Cancer Screen Week
Ashley Jowett
/ Categories: WELLNESS, 2021

Cancer Screen Week

During the week of December 6 – 10, my colleagues and I are joining the American Cancer Society and others in celebrating Cancer Screen Week. It’s an annual observation that aims to increase awareness of beneficial cancer screenings. A screening is a test or exam that is used to find cancer in people who don’t have symptoms. They are recommended for several types of cancer. We know that these types of cancer are most treatable when we catch them early. Treating a cancer early can sometimes relate to a more manageable course of treatment and better outcomes. That’s why I am sharing this information about the types of cancer screenings available and who should get them.  

You can help prevent a serious case of skin cancer by checking your skin regularly, knowing the marks on your skin (moles, freckles, and other blemishes), and reporting changes to your health care provider. Those with a higher risk of developing skin cancer—people with reduced immunity, a personal or strong family history of skin cancer, and those with many unusual moles—should ask their healthcare provider for a regular skin exam as a part of their routine checkup.

Talk to your doctor about your risk factors for colorectal cancer. People with average risk will likely be advised to start screening at age 45, while higher-risk people will likely need to begin screenings younger, to screen more frequently, or to get specific tests. There are many effective tests available. One screening method, the colonoscopy, is especially useful, because it detects cancer early and can also prevent cancer by removing potentially cancerous growths at an early stage.

Breast cancer is most treatable early, when it’s small and has not spread. Treatment can be easier and more successful too. Regular screening mammograms are recommended, because they are the best way to catch breast cancer at an early stage. People of average risk can start getting mammograms as young as 40. People with higher risk of breast cancer would be advised to screen younger, more often, and using different methods.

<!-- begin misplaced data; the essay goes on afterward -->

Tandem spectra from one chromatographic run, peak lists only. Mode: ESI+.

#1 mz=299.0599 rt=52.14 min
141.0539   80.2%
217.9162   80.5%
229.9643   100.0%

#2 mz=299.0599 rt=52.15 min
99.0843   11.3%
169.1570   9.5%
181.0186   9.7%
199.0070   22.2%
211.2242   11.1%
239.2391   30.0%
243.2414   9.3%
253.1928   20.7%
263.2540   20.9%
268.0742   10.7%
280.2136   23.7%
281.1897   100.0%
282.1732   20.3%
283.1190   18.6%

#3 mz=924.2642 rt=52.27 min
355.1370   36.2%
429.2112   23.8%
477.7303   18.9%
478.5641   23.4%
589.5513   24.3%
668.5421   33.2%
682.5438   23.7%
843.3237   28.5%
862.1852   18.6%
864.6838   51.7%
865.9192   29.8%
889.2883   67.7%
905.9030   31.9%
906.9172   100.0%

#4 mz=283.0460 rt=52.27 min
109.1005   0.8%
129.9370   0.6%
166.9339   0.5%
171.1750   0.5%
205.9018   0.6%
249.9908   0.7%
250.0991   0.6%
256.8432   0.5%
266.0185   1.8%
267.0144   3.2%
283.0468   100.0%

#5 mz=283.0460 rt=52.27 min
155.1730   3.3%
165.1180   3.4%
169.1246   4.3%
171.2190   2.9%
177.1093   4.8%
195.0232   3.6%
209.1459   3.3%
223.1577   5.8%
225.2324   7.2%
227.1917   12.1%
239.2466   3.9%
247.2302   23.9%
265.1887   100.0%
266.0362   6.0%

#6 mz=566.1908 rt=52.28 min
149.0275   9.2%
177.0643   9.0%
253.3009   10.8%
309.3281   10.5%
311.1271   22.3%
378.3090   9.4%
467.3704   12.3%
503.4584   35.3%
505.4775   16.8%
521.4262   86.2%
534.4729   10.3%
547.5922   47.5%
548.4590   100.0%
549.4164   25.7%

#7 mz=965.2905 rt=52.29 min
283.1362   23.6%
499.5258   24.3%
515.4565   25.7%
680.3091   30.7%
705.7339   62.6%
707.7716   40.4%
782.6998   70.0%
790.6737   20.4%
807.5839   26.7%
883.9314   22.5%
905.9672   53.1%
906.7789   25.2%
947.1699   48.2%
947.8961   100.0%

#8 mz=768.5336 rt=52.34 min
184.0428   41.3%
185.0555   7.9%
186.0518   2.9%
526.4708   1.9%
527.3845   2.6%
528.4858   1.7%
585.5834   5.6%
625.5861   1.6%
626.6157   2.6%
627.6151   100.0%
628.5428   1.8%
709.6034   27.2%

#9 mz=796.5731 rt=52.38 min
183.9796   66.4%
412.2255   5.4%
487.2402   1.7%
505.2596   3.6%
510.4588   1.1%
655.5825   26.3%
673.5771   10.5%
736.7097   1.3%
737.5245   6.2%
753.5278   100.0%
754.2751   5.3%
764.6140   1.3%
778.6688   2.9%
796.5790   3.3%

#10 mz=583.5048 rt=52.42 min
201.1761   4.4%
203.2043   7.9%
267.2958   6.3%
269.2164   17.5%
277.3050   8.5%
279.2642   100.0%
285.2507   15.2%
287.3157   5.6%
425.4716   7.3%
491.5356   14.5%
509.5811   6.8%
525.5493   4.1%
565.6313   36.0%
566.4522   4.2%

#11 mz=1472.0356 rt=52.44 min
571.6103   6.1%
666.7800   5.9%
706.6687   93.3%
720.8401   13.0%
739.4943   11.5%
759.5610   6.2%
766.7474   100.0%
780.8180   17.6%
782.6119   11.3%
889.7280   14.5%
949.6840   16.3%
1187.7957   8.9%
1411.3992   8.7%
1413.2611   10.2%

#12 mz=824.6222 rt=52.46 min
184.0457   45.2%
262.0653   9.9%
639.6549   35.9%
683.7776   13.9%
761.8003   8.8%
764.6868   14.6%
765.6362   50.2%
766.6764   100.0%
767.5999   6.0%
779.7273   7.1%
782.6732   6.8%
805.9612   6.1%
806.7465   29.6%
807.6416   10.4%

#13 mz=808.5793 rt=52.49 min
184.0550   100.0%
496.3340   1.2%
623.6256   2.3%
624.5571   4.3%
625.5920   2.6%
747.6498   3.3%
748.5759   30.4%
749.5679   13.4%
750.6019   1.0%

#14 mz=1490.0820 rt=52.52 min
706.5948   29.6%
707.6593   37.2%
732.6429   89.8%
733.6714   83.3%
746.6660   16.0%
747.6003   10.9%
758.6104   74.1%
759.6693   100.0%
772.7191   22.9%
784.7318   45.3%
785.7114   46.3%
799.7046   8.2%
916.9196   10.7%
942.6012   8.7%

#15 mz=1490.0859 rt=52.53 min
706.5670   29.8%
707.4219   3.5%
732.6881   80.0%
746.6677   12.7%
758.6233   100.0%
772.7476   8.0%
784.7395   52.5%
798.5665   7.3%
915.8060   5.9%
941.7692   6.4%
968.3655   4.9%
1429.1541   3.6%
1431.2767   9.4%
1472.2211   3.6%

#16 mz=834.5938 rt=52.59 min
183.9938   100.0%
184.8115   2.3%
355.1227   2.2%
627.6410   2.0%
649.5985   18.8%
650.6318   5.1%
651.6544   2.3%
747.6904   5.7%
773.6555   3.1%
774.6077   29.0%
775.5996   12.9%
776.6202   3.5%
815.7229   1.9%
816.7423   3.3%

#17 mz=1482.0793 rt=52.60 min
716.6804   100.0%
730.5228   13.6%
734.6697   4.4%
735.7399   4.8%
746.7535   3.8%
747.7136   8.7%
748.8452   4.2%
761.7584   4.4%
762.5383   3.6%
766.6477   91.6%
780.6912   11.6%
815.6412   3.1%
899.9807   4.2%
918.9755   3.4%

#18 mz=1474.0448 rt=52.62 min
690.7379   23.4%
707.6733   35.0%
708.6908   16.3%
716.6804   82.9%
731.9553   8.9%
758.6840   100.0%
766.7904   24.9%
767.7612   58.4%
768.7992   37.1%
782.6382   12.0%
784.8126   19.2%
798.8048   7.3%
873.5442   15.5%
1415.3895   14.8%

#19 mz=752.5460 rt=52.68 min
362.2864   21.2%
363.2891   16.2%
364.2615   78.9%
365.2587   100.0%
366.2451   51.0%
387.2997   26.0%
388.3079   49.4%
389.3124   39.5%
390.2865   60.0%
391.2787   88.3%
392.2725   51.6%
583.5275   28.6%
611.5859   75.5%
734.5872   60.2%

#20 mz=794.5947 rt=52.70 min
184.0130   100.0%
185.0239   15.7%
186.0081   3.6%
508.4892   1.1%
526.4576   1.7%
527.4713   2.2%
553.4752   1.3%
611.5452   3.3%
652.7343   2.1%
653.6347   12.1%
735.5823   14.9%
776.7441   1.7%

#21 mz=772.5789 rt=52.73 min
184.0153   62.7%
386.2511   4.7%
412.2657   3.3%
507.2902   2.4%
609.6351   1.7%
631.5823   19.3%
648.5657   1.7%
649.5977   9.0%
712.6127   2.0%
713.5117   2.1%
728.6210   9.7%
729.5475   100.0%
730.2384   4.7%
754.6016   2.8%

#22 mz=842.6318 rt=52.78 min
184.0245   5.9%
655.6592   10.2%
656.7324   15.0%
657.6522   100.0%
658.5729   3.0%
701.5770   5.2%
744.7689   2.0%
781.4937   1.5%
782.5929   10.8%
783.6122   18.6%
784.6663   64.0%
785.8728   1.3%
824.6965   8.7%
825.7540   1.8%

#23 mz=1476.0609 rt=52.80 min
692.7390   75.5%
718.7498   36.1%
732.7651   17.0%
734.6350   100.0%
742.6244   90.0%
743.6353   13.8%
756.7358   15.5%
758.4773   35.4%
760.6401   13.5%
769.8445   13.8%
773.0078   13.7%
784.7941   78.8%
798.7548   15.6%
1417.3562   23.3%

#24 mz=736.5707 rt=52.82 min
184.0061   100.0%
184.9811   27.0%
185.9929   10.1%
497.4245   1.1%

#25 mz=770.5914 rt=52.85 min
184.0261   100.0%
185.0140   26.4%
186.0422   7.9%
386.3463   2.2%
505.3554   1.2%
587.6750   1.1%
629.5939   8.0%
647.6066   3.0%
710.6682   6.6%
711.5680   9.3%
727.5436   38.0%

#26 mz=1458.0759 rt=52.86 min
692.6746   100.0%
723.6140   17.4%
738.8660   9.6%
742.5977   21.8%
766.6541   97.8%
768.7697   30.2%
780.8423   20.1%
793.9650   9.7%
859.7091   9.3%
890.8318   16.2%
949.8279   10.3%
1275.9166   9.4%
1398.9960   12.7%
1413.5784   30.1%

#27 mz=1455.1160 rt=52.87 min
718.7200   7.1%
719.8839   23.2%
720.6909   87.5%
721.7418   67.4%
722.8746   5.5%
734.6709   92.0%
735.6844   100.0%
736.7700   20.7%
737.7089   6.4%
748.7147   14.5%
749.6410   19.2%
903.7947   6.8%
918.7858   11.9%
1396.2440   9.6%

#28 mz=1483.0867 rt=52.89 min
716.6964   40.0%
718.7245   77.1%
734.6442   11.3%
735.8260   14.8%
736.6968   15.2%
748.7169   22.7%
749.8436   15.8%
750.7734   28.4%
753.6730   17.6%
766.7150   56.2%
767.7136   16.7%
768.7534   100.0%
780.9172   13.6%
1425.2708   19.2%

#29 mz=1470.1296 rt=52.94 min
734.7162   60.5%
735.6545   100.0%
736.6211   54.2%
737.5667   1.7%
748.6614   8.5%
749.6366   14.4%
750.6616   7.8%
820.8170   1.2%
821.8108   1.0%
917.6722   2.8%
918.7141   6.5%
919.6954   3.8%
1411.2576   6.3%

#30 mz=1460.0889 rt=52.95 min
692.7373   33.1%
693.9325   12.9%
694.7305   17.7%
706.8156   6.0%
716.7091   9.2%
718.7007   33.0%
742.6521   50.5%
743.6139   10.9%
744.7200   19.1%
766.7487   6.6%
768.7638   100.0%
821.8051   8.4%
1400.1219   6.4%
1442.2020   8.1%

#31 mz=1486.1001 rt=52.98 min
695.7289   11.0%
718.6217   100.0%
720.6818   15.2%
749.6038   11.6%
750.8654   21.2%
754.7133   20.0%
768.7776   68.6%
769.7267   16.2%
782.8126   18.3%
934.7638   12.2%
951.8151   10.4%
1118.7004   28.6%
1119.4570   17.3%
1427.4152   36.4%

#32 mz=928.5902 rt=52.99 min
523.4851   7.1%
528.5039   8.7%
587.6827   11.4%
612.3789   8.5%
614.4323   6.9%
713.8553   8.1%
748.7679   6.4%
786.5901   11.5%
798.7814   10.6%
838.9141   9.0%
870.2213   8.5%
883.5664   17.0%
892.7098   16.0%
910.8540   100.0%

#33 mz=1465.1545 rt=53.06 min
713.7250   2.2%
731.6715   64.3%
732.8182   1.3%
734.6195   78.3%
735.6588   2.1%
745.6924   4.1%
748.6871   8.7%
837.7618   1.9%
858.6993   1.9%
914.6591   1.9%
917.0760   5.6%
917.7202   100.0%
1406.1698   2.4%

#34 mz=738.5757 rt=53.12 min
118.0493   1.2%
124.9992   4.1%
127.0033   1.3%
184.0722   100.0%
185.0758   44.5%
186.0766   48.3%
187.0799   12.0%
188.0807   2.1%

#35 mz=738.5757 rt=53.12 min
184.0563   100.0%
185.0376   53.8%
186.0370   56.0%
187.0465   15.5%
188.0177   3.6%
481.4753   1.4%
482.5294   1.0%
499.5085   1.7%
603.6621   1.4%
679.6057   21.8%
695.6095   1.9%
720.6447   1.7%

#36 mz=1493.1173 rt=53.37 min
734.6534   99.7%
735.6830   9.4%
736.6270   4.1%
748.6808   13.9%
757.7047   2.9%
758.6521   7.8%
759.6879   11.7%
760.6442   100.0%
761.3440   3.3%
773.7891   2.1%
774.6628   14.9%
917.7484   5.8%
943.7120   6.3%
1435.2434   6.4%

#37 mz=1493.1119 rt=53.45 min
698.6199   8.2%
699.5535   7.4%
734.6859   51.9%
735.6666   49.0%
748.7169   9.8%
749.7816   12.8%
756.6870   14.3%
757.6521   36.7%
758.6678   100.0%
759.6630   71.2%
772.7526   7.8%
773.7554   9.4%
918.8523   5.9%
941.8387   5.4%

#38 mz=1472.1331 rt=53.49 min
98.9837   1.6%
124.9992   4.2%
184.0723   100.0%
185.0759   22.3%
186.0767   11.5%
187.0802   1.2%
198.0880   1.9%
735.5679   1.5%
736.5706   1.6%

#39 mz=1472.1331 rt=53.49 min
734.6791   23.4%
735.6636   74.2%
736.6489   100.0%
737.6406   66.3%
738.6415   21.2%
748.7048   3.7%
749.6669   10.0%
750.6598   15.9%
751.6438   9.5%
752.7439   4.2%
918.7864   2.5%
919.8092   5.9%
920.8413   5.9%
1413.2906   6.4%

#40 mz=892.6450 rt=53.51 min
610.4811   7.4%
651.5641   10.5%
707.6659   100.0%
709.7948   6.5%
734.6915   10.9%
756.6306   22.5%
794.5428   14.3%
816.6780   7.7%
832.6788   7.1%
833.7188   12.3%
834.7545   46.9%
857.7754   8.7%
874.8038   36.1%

Your primary care provider or OB/GYN can conduct regular cervical cancer screenings, which can include an HPV test (which checks for the infection that causes cervical cancer), a co-test (HPV test combined with a Pap test), or a Pap test. People with a cervix and who are at average risk should start cervical cancer screening at age 25. Depending on age, circumstances, and the types of tests available, screening could be recommended every 3 – 5 years.

Smokers and former smokers who meet certain criteria can reduce their risk of dying from lung cancer with an annual lung cancer screening. The screening uses a low-dose CT (LDCT) scan. In order to be eligible, you must be 55 – 74 years old and in fairly good health. In addition, you must have a 30 pack-year smoking history and be either a current smoker who has received counseling to quit or someone who has quit within the last 15 years.  

Screening for prostate cancer may have benefits for some men, especially those who are at high risk, because they are African American or they have one or more close family members who have been diagnosed with prostate cancer at an early age. Know your family health history and talk with  your healthcare provider for guidance that is tailored to your situation.

While not all cancers can be prevented or caught at an early stage, it is especially gratifying when they are. Treatment is less disruptive and more successful. For these reasons, I hope that you will consider making your regular cancer screenings part of your plan to live a long and healthy life.

Rebecca Hewson-Steller, RN BN-CN, is the nurse navigator at the Southwestern Vermont Regional Cancer Center, part of Southwestern Vermont Medical Center in Bennington.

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